MRO developments02 July 2024

he TPE331 Honeywell engine, installed in the Dornier 228 aircraft

Maintenance, repair and overhaul is BIG business. The global aircraft component MRO market size alone is expected to hit US$25.7 billion by 2028. Given there are countless other revenue streams across industry, Brian Wall takes a closer look at the latest developments

Many Maintenance, repair and overhauls (MROs) work with older equipment and machinery, which can be more difficult and expensive to maintain and repair, as its efficiency deteriorates and it becomes more prone to breakdowns. This situation can leave an organisation in a never-ending reactionary relationship with clients to get their assets and production up and running again as quickly as possible. Having the right systems in place to recognise the point of no return – when the cycle of ‘breakdown and fix’ is no longer sustainable – is essential. Not only will that enable an organisation to maximise the returns gained from the use of existing equipment and machinery, but also signal unequivocally when the time has come to invest in new equipment.

The Industrial Internet of Things (IIoT) plays a key role in helping organisations to identify that crucial point of crossover from the old to the new – and one company employing it to improve business outcomes is Relayr, whose primary focus is on releasing data insights from existing equipment, machines and production lines. “This enables industrial companies to shift from CAPEX- to OPEX-based offerings to their respective markets, providing a combination of IIoT technology and its delivery with financial and insurance offerings,” states Kevin Keim, senior account executive. “As an MRO, you play a crucial role in ensuring your customers’ machinery runs smoothly. However, you also face many challenges,” he states.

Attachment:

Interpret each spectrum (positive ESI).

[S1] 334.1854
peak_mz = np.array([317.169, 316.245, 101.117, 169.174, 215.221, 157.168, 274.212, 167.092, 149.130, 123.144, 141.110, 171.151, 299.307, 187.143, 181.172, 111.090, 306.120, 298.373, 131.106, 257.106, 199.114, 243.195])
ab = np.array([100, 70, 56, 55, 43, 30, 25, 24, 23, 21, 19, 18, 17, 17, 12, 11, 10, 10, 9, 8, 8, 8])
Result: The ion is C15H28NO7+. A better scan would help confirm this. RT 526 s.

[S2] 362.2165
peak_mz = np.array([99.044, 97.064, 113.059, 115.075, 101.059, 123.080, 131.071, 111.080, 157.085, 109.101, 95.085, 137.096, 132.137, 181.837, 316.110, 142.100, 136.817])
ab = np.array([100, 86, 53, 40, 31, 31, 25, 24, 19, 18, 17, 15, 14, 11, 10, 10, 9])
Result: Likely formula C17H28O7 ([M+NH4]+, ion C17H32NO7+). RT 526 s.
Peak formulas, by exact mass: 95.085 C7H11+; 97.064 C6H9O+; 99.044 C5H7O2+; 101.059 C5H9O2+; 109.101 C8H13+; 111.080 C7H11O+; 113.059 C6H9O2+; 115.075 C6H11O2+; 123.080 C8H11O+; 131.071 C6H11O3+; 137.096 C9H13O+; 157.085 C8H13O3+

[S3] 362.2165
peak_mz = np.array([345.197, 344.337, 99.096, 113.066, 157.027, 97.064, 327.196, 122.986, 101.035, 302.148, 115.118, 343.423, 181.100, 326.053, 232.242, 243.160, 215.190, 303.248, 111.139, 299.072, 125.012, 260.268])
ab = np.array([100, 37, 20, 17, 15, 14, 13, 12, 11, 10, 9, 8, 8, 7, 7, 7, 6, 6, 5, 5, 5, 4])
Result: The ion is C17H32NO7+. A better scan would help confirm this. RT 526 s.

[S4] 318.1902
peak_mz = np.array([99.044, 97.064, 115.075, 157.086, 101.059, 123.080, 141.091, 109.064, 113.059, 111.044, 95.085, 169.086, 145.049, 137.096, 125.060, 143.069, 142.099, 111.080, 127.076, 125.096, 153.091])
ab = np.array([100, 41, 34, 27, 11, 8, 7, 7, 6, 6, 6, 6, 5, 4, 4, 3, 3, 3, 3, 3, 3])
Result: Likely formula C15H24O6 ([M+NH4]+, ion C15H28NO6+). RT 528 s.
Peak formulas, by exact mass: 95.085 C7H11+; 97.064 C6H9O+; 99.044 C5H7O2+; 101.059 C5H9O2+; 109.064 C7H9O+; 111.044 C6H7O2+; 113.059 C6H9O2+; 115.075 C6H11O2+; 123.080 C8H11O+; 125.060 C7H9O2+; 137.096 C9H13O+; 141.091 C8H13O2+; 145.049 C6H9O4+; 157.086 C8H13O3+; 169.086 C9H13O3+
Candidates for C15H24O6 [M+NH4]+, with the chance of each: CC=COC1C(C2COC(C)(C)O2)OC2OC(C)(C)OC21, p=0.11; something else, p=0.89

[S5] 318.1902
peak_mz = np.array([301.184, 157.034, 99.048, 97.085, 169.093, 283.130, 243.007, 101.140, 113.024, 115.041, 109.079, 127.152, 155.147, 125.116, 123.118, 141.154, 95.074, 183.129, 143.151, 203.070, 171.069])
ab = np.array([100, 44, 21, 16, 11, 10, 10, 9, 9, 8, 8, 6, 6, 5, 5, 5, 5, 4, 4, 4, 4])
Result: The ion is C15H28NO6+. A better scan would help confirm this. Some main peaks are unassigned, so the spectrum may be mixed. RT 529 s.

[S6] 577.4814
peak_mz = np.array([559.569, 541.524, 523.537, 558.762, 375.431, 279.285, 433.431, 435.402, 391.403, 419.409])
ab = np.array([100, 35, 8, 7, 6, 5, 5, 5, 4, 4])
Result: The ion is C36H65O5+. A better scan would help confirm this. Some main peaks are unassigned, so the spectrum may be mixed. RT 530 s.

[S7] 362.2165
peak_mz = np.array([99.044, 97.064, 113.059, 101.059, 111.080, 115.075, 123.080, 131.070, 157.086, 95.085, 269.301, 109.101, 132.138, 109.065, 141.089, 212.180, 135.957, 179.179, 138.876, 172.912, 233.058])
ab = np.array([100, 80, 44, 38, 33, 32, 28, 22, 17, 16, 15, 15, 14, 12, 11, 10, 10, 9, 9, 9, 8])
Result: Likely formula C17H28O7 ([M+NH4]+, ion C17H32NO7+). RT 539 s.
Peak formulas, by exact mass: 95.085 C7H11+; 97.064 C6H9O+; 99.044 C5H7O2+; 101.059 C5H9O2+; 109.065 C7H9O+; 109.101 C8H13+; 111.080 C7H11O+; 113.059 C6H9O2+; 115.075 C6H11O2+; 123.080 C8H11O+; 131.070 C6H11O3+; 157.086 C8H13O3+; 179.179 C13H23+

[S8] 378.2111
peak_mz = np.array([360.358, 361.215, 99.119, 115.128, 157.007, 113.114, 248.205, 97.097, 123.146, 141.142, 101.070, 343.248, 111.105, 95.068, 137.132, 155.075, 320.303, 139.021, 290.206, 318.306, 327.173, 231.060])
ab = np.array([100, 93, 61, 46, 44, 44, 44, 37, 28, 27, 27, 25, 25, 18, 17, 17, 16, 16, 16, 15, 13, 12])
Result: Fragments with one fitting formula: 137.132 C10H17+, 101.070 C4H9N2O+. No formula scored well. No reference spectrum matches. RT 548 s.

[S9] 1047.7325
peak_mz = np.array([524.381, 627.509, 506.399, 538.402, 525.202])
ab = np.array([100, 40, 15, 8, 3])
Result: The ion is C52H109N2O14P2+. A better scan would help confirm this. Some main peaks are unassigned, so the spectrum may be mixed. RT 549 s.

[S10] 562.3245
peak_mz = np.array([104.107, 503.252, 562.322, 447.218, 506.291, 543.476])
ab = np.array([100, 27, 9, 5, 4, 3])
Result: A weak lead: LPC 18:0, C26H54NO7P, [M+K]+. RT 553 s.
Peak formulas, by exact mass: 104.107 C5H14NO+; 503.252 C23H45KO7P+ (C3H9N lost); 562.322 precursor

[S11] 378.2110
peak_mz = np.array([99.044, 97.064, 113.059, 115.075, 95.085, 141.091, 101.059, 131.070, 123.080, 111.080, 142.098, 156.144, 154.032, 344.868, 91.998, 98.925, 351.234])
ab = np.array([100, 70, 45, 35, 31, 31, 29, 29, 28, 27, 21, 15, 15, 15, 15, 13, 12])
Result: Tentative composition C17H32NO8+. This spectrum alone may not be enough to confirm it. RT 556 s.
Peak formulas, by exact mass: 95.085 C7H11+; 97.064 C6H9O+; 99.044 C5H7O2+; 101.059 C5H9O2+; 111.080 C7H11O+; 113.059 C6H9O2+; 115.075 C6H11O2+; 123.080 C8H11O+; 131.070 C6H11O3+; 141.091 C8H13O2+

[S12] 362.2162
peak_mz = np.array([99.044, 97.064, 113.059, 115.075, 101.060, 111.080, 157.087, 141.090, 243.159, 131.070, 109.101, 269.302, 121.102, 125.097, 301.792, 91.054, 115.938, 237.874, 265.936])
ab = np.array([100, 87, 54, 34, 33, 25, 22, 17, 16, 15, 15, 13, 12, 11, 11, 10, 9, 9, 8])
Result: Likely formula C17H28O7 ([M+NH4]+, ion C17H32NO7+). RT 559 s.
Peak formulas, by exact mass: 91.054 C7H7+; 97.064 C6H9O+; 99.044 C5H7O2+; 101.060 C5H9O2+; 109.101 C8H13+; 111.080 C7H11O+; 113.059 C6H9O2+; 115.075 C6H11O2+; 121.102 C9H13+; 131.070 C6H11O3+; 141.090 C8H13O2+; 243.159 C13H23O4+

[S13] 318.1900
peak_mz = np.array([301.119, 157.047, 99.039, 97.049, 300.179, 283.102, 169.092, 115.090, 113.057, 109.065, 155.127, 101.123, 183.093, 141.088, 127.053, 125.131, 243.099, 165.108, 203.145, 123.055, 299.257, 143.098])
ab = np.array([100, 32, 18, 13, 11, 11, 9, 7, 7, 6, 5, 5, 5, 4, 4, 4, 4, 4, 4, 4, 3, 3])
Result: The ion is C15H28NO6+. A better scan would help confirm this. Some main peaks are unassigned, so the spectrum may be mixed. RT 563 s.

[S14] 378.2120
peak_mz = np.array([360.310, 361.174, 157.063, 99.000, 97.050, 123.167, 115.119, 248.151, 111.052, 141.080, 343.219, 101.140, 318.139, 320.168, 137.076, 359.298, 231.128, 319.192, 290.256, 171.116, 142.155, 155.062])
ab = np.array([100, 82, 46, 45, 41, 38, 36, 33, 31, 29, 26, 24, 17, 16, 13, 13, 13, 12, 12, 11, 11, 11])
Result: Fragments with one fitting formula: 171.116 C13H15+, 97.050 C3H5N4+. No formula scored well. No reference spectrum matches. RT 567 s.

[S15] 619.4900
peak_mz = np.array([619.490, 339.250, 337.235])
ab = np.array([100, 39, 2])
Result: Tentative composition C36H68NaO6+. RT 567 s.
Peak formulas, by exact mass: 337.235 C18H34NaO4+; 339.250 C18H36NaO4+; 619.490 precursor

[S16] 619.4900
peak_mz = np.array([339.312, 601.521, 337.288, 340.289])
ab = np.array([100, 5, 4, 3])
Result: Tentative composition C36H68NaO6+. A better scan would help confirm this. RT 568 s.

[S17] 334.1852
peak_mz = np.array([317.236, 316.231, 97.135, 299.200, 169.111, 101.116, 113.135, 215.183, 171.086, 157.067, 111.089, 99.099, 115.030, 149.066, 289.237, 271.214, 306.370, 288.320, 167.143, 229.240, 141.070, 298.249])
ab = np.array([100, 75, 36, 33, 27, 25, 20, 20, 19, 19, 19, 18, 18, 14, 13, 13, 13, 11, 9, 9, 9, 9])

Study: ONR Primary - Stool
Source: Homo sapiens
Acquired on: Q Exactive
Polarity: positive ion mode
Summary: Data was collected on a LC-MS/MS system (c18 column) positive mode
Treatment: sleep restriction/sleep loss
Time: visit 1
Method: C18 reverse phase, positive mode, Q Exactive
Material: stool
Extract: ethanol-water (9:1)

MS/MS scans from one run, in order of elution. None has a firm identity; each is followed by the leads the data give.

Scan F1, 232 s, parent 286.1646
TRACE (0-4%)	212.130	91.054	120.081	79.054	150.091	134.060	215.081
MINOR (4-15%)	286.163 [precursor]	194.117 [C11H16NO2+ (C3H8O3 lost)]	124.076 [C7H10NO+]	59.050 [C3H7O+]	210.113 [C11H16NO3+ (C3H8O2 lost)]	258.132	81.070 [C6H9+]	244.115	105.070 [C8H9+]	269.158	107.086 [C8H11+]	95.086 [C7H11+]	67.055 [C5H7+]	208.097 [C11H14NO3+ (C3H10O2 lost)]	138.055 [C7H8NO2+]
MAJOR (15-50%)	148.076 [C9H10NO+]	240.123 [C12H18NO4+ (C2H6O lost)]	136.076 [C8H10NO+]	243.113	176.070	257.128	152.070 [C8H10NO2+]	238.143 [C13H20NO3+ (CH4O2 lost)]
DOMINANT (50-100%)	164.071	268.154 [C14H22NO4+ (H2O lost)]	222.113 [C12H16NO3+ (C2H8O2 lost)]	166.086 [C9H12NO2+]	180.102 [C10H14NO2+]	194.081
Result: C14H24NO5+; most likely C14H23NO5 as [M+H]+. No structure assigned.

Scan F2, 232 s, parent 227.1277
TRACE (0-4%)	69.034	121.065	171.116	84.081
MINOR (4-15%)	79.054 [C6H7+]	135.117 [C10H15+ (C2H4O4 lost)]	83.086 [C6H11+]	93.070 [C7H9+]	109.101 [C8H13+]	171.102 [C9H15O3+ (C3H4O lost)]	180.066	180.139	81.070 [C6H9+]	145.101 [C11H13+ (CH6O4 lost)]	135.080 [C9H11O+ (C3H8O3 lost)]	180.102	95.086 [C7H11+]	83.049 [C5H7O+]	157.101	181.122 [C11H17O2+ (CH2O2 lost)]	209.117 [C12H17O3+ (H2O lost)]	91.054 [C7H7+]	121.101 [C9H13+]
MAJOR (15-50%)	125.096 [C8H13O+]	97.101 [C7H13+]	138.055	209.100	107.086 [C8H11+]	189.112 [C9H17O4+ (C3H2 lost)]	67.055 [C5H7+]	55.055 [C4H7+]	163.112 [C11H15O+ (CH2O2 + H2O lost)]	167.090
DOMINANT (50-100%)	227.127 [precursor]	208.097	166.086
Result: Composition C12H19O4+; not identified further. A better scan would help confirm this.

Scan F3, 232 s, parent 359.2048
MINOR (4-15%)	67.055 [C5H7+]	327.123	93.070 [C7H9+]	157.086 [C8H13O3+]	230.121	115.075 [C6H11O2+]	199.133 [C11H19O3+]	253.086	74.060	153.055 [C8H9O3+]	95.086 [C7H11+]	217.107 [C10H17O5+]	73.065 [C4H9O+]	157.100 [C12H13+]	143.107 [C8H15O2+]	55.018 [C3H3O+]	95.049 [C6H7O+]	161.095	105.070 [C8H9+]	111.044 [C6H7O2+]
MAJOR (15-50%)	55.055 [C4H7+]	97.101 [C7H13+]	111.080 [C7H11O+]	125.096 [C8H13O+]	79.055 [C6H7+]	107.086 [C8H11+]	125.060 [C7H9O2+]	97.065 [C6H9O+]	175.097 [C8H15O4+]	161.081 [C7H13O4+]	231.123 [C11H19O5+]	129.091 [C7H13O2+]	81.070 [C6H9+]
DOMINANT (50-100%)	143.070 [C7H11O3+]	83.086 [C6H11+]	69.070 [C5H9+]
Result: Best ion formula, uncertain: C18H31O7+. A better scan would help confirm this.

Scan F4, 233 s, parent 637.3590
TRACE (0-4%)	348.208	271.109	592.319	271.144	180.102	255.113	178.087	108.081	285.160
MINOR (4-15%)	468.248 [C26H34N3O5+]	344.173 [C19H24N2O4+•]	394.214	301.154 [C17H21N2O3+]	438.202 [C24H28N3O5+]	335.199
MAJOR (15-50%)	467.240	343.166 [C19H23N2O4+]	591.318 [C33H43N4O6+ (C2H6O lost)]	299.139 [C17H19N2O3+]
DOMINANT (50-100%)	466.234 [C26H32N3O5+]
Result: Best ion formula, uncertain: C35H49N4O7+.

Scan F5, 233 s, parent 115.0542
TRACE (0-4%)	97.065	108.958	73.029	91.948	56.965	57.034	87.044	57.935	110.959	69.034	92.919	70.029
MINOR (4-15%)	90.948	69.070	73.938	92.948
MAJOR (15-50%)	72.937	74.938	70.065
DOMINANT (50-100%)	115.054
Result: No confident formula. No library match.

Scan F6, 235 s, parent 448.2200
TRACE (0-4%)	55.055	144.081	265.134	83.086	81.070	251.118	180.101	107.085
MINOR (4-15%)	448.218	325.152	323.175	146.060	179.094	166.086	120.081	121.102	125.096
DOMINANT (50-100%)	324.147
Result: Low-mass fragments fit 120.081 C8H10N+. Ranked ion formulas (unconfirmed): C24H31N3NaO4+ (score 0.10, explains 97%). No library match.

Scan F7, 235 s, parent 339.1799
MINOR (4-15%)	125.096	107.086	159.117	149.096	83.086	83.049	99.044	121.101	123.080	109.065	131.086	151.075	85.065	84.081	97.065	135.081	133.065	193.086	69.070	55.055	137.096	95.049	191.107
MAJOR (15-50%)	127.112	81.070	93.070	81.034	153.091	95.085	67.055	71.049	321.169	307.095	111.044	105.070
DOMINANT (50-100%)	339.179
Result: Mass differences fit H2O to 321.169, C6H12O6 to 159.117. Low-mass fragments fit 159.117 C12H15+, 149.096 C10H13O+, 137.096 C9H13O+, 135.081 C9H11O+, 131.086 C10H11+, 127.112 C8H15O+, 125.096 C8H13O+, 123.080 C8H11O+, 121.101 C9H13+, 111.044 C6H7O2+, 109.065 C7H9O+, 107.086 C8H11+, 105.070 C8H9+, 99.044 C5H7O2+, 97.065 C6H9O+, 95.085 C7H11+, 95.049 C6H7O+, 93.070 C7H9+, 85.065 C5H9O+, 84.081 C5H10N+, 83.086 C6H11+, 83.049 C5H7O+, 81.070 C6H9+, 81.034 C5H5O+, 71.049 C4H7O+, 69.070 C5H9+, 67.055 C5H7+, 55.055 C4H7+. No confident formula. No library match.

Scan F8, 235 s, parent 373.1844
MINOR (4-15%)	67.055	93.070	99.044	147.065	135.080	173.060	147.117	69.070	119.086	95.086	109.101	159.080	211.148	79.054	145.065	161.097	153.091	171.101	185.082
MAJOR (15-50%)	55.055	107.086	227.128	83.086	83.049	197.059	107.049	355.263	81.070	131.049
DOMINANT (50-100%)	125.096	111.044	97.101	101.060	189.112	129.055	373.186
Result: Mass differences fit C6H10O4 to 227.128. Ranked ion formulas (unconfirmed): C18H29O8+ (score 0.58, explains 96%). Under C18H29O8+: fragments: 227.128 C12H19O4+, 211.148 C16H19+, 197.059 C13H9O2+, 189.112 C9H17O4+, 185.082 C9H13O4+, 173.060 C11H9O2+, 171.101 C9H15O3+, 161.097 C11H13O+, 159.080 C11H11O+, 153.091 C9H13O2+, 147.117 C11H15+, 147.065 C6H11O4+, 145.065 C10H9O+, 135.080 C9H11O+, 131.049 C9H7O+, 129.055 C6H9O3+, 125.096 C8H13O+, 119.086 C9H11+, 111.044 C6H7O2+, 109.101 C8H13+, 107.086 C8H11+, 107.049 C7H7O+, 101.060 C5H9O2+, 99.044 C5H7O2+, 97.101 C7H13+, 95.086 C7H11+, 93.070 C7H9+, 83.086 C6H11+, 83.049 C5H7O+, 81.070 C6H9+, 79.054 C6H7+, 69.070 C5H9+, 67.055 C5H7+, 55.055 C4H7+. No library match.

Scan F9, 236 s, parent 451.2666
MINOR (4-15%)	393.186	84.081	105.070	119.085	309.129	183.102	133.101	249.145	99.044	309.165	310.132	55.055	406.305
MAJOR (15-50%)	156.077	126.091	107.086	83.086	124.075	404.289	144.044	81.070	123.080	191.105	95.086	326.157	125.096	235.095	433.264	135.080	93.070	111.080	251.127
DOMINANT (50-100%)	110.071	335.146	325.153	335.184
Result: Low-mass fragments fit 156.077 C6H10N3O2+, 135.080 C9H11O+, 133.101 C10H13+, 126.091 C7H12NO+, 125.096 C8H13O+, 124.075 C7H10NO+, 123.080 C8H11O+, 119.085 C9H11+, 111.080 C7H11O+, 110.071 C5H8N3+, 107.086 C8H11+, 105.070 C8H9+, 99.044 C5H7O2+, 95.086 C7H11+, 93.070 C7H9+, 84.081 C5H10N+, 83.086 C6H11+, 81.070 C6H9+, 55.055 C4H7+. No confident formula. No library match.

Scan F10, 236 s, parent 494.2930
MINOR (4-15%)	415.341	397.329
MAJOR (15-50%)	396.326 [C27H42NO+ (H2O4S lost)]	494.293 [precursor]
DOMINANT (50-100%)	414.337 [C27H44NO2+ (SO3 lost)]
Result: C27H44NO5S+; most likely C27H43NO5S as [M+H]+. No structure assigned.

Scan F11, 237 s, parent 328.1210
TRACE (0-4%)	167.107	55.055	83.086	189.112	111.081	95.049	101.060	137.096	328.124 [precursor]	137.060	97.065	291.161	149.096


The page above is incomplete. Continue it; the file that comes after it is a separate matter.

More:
These challenges include:

  • Skilled labour shortages: a major challenge for MROs;
  • Cost pressures: MROs today face pressure from their clients to keep costs low, while maintaining high levels of service quality;
  • Technological change: MROs struggle to keep up with the changing pace and technology investment required to stay competitive;
  • Supply chain disruptions: this can lead to shortages, delays or quality issues, and impact the ability of MROs to deliver services on time and within budget;
  • Time constraints: Repairing an electric motor, for example, can be a time-consuming process, especially if replacement parts need to be sourced.

    The solution, Keim argues, is to turn to IoT devices to provide real-time data on the performance of equipment and machinery. “This technology enables MROs to monitor and analyse trends and predict when maintenance will be needed. That helps MROs to optimise schedules, reduce downtime and minimise costs. Vibration routes can help us understand asset performance, but envision having daily data points on an asset to give a true trend over time for your clients, while increasing the capacity of your current workforce.”